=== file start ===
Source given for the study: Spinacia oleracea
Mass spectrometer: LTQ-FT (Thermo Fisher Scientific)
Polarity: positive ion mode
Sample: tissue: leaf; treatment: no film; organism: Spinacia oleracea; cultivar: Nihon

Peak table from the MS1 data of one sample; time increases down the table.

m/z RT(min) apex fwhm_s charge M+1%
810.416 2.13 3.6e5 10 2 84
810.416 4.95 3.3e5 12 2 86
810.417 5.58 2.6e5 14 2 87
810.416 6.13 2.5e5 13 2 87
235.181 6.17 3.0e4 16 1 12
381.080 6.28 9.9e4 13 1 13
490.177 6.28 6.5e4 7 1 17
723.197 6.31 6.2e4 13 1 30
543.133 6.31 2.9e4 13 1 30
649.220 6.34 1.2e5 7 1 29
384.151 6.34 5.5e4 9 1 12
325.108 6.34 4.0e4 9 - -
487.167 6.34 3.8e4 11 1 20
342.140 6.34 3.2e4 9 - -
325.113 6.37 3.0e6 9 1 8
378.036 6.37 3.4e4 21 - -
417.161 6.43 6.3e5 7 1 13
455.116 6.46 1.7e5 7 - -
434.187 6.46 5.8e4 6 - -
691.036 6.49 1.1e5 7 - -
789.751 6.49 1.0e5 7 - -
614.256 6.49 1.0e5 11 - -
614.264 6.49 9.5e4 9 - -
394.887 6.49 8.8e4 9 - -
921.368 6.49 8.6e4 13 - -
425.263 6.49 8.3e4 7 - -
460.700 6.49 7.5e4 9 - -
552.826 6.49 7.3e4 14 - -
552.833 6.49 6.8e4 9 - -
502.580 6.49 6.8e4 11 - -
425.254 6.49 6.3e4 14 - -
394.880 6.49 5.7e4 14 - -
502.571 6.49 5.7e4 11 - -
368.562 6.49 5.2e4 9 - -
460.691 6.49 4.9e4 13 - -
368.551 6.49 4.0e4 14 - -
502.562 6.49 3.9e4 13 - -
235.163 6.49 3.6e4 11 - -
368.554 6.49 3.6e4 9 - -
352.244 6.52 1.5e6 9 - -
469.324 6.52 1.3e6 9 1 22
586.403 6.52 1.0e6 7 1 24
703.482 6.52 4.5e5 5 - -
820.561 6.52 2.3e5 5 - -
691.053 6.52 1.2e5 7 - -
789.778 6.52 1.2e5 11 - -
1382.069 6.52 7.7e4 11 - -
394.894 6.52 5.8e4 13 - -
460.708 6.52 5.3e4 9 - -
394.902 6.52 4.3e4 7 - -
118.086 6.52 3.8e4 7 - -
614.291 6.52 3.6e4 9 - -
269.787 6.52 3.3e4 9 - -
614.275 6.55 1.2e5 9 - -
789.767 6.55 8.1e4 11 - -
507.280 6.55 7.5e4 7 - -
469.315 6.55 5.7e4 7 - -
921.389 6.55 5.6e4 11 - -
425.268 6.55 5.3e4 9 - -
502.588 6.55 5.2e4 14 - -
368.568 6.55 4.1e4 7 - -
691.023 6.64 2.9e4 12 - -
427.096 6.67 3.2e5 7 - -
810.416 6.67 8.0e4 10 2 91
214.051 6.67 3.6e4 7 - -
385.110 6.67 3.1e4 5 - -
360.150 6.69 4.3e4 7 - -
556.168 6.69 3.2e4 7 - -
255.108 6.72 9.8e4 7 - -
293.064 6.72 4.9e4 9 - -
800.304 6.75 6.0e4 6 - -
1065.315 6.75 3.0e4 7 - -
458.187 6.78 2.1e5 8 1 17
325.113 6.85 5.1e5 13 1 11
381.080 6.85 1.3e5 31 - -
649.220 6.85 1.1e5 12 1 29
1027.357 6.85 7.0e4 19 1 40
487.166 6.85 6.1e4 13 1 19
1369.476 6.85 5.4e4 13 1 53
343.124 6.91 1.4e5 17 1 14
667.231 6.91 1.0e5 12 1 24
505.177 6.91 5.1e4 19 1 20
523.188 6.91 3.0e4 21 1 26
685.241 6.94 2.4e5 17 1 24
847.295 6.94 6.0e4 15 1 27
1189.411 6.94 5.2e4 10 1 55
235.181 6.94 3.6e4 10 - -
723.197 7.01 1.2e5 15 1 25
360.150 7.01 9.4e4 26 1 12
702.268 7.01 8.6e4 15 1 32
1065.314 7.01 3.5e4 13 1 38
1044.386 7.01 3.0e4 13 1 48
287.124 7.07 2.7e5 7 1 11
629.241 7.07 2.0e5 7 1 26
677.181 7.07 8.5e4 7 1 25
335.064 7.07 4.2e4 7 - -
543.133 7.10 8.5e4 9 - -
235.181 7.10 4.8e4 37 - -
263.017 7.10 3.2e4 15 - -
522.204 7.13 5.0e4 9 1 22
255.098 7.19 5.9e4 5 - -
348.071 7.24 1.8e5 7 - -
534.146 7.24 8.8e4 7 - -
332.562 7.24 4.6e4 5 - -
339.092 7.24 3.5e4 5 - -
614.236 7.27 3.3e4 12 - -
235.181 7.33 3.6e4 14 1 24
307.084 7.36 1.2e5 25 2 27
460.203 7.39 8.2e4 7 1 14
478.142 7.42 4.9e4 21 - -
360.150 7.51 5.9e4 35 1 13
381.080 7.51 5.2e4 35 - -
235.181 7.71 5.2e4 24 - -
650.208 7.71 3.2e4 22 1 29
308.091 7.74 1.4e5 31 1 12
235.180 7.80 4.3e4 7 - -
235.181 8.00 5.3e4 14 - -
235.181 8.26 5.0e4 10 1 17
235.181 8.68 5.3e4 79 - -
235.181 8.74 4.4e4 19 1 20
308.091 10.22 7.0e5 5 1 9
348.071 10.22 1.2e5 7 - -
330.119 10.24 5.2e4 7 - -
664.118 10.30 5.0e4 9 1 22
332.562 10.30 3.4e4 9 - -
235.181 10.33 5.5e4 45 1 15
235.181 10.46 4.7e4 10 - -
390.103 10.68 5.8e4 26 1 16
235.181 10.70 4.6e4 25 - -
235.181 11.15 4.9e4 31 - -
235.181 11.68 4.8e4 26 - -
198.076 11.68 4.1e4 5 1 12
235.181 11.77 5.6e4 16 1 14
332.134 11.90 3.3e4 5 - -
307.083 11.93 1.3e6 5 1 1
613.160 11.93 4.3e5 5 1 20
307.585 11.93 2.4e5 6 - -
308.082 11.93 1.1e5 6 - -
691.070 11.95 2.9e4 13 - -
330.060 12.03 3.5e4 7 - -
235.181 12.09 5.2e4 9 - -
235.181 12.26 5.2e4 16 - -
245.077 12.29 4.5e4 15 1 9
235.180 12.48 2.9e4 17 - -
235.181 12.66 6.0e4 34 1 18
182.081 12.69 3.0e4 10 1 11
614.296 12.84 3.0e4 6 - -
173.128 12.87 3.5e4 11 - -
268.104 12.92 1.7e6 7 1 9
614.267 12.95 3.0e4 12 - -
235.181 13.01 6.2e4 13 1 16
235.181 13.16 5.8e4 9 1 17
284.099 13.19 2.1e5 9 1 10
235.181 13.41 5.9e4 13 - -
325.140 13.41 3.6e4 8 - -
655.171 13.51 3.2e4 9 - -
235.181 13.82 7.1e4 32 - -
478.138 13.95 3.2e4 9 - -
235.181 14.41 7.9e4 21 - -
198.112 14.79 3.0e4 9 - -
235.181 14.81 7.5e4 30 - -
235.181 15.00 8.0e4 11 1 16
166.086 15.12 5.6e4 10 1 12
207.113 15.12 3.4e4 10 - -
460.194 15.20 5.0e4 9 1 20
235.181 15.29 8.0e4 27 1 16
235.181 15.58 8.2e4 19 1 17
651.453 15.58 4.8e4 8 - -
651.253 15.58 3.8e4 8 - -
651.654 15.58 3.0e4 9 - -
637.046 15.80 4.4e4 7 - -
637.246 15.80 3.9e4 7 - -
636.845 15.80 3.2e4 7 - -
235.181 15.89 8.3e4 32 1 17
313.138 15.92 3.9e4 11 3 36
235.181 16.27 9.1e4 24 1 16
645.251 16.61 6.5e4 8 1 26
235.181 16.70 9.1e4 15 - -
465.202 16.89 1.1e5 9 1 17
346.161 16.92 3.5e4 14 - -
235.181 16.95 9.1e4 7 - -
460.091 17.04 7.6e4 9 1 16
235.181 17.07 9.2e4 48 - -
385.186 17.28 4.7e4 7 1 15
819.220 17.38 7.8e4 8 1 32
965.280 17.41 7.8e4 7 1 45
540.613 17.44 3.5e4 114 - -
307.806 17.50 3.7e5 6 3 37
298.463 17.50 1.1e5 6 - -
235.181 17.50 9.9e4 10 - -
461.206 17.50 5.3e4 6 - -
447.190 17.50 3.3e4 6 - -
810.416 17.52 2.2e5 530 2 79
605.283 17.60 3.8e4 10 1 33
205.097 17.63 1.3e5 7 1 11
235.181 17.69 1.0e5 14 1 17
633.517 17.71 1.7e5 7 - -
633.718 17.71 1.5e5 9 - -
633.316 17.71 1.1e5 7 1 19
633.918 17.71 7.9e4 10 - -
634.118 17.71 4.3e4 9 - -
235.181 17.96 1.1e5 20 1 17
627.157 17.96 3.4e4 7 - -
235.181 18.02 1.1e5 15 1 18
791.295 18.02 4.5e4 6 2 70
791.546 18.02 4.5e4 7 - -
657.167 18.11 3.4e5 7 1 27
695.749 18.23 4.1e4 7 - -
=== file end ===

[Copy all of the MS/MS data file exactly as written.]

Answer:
Source given for the study: Spinacia oleracea
Mass spectrometer: LTQ-FT (Thermo Fisher Scientific)
Polarity: positive ion mode
Sample: tissue: leaf; treatment: no film; organism: Spinacia oleracea; cultivar: Nihon

Peak table from the MS1 data of one sample; time increases down the table.

m/z RT(min) apex fwhm_s charge M+1%
810.416 2.13 3.6e5 10 2 84
810.416 4.95 3.3e5 12 2 86
810.417 5.58 2.6e5 14 2 87
810.416 6.13 2.5e5 13 2 87
235.181 6.17 3.0e4 16 1 12
381.080 6.28 9.9e4 13 1 13
490.177 6.28 6.5e4 7 1 17
723.197 6.31 6.2e4 13 1 30
543.133 6.31 2.9e4 13 1 30
649.220 6.34 1.2e5 7 1 29
384.151 6.34 5.5e4 9 1 12
325.108 6.34 4.0e4 9 - -
487.167 6.34 3.8e4 11 1 20
342.140 6.34 3.2e4 9 - -
325.113 6.37 3.0e6 9 1 8
378.036 6.37 3.4e4 21 - -
417.161 6.43 6.3e5 7 1 13
455.116 6.46 1.7e5 7 - -
434.187 6.46 5.8e4 6 - -
691.036 6.49 1.1e5 7 - -
789.751 6.49 1.0e5 7 - -
614.256 6.49 1.0e5 11 - -
614.264 6.49 9.5e4 9 - -
394.887 6.49 8.8e4 9 - -
921.368 6.49 8.6e4 13 - -
425.263 6.49 8.3e4 7 - -
460.700 6.49 7.5e4 9 - -
552.826 6.49 7.3e4 14 - -
552.833 6.49 6.8e4 9 - -
502.580 6.49 6.8e4 11 - -
425.254 6.49 6.3e4 14 - -
394.880 6.49 5.7e4 14 - -
502.571 6.49 5.7e4 11 - -
368.562 6.49 5.2e4 9 - -
460.691 6.49 4.9e4 13 - -
368.551 6.49 4.0e4 14 - -
502.562 6.49 3.9e4 13 - -
235.163 6.49 3.6e4 11 - -
368.554 6.49 3.6e4 9 - -
352.244 6.52 1.5e6 9 - -
469.324 6.52 1.3e6 9 1 22
586.403 6.52 1.0e6 7 1 24
703.482 6.52 4.5e5 5 - -
820.561 6.52 2.3e5 5 - -
691.053 6.52 1.2e5 7 - -
789.778 6.52 1.2e5 11 - -
1382.069 6.52 7.7e4 11 - -
394.894 6.52 5.8e4 13 - -
460.708 6.52 5.3e4 9 - -
394.902 6.52 4.3e4 7 - -
118.086 6.52 3.8e4 7 - -
614.291 6.52 3.6e4 9 - -
269.787 6.52 3.3e4 9 - -
614.275 6.55 1.2e5 9 - -
789.767 6.55 8.1e4 11 - -
507.280 6.55 7.5e4 7 - -
469.315 6.55 5.7e4 7 - -
921.389 6.55 5.6e4 11 - -
425.268 6.55 5.3e4 9 - -
502.588 6.55 5.2e4 14 - -
368.568 6.55 4.1e4 7 - -
691.023 6.64 2.9e4 12 - -
427.096 6.67 3.2e5 7 - -
810.416 6.67 8.0e4 10 2 91
214.051 6.67 3.6e4 7 - -
385.110 6.67 3.1e4 5 - -
360.150 6.69 4.3e4 7 - -
556.168 6.69 3.2e4 7 - -
255.108 6.72 9.8e4 7 - -
293.064 6.72 4.9e4 9 - -
800.304 6.75 6.0e4 6 - -
1065.315 6.75 3.0e4 7 - -
458.187 6.78 2.1e5 8 1 17
325.113 6.85 5.1e5 13 1 11
381.080 6.85 1.3e5 31 - -
649.220 6.85 1.1e5 12 1 29
1027.357 6.85 7.0e4 19 1 40
487.166 6.85 6.1e4 13 1 19
1369.476 6.85 5.4e4 13 1 53
343.124 6.91 1.4e5 17 1 14
667.231 6.91 1.0e5 12 1 24
505.177 6.91 5.1e4 19 1 20
523.188 6.91 3.0e4 21 1 26
685.241 6.94 2.4e5 17 1 24
847.295 6.94 6.0e4 15 1 27
1189.411 6.94 5.2e4 10 1 55
235.181 6.94 3.6e4 10 - -
723.197 7.01 1.2e5 15 1 25
360.150 7.01 9.4e4 26 1 12
702.268 7.01 8.6e4 15 1 32
1065.314 7.01 3.5e4 13 1 38
1044.386 7.01 3.0e4 13 1 48
287.124 7.07 2.7e5 7 1 11
629.241 7.07 2.0e5 7 1 26
677.181 7.07 8.5e4 7 1 25
335.064 7.07 4.2e4 7 - -
543.133 7.10 8.5e4 9 - -
235.181 7.10 4.8e4 37 - -
263.017 7.10 3.2e4 15 - -
522.204 7.13 5.0e4 9 1 22
255.098 7.19 5.9e4 5 - -
348.071 7.24 1.8e5 7 - -
534.146 7.24 8.8e4 7 - -
332.562 7.24 4.6e4 5 - -
339.092 7.24 3.5e4 5 - -
614.236 7.27 3.3e4 12 - -
235.181 7.33 3.6e4 14 1 24
307.084 7.36 1.2e5 25 2 27
460.203 7.39 8.2e4 7 1 14
478.142 7.42 4.9e4 21 - -
360.150 7.51 5.9e4 35 1 13
381.080 7.51 5.2e4 35 - -
235.181 7.71 5.2e4 24 - -
650.208 7.71 3.2e4 22 1 29
308.091 7.74 1.4e5 31 1 12
235.180 7.80 4.3e4 7 - -
235.181 8.00 5.3e4 14 - -
235.181 8.26 5.0e4 10 1 17
235.181 8.68 5.3e4 79 - -
235.181 8.74 4.4e4 19 1 20
308.091 10.22 7.0e5 5 1 9
348.071 10.22 1.2e5 7 - -
330.119 10.24 5.2e4 7 - -
664.118 10.30 5.0e4 9 1 22
332.562 10.30 3.4e4 9 - -
235.181 10.33 5.5e4 45 1 15
235.181 10.46 4.7e4 10 - -
390.103 10.68 5.8e4 26 1 16
235.181 10.70 4.6e4 25 - -
235.181 11.15 4.9e4 31 - -
235.181 11.68 4.8e4 26 - -
198.076 11.68 4.1e4 5 1 12
235.181 11.77 5.6e4 16 1 14
332.134 11.90 3.3e4 5 - -
307.083 11.93 1.3e6 5 1 1
613.160 11.93 4.3e5 5 1 20
307.585 11.93 2.4e5 6 - -
308.082 11.93 1.1e5 6 - -
691.070 11.95 2.9e4 13 - -
330.060 12.03 3.5e4 7 - -
235.181 12.09 5.2e4 9 - -
235.181 12.26 5.2e4 16 - -
245.077 12.29 4.5e4 15 1 9
235.180 12.48 2.9e4 17 - -
235.181 12.66 6.0e4 34 1 18
182.081 12.69 3.0e4 10 1 11
614.296 12.84 3.0e4 6 - -
173.128 12.87 3.5e4 11 - -
268.104 12.92 1.7e6 7 1 9
614.267 12.95 3.0e4 12 - -
235.181 13.01 6.2e4 13 1 16
235.181 13.16 5.8e4 9 1 17
284.099 13.19 2.1e5 9 1 10
235.181 13.41 5.9e4 13 - -
325.140 13.41 3.6e4 8 - -
655.171 13.51 3.2e4 9 - -
235.181 13.82 7.1e4 32 - -
478.138 13.95 3.2e4 9 - -
235.181 14.41 7.9e4 21 - -
198.112 14.79 3.0e4 9 - -
235.181 14.81 7.5e4 30 - -
235.181 15.00 8.0e4 11 1 16
166.086 15.12 5.6e4 10 1 12
207.113 15.12 3.4e4 10 - -
460.194 15.20 5.0e4 9 1 20
235.181 15.29 8.0e4 27 1 16
235.181 15.58 8.2e4 19 1 17
651.453 15.58 4.8e4 8 - -
651.253 15.58 3.8e4 8 - -
651.654 15.58 3.0e4 9 - -
637.046 15.80 4.4e4 7 - -
637.246 15.80 3.9e4 7 - -
636.845 15.80 3.2e4 7 - -
235.181 15.89 8.3e4 32 1 17
313.138 15.92 3.9e4 11 3 36
235.181 16.27 9.1e4 24 1 16
645.251 16.61 6.5e4 8 1 26
235.181 16.70 9.1e4 15 - -
465.202 16.89 1.1e5 9 1 17
346.161 16.92 3.5e4 14 - -
235.181 16.95 9.1e4 7 - -
460.091 17.04 7.6e4 9 1 16
235.181 17.07 9.2e4 48 - -
385.186 17.28 4.7e4 7 1 15
819.220 17.38 7.8e4 8 1 32
965.280 17.41 7.8e4 7 1 45
540.613 17.44 3.5e4 114 - -
307.806 17.50 3.7e5 6 3 37
298.463 17.50 1.1e5 6 - -
235.181 17.50 9.9e4 10 - -
461.206 17.50 5.3e4 6 - -
447.190 17.50 3.3e4 6 - -
810.416 17.52 2.2e5 530 2 79
605.283 17.60 3.8e4 10 1 33
205.097 17.63 1.3e5 7 1 11
235.181 17.69 1.0e5 14 1 17
633.517 17.71 1.7e5 7 - -
633.718 17.71 1.5e5 9 - -
633.316 17.71 1.1e5 7 1 19
633.918 17.71 7.9e4 10 - -
634.118 17.71 4.3e4 9 - -
235.181 17.96 1.1e5 20 1 17
627.157 17.96 3.4e4 7 - -
235.181 18.02 1.1e5 15 1 18
791.295 18.02 4.5e4 6 2 70
791.546 18.02 4.5e4 7 - -
657.167 18.11 3.4e5 7 1 27
695.749 18.23 4.1e4 7 - -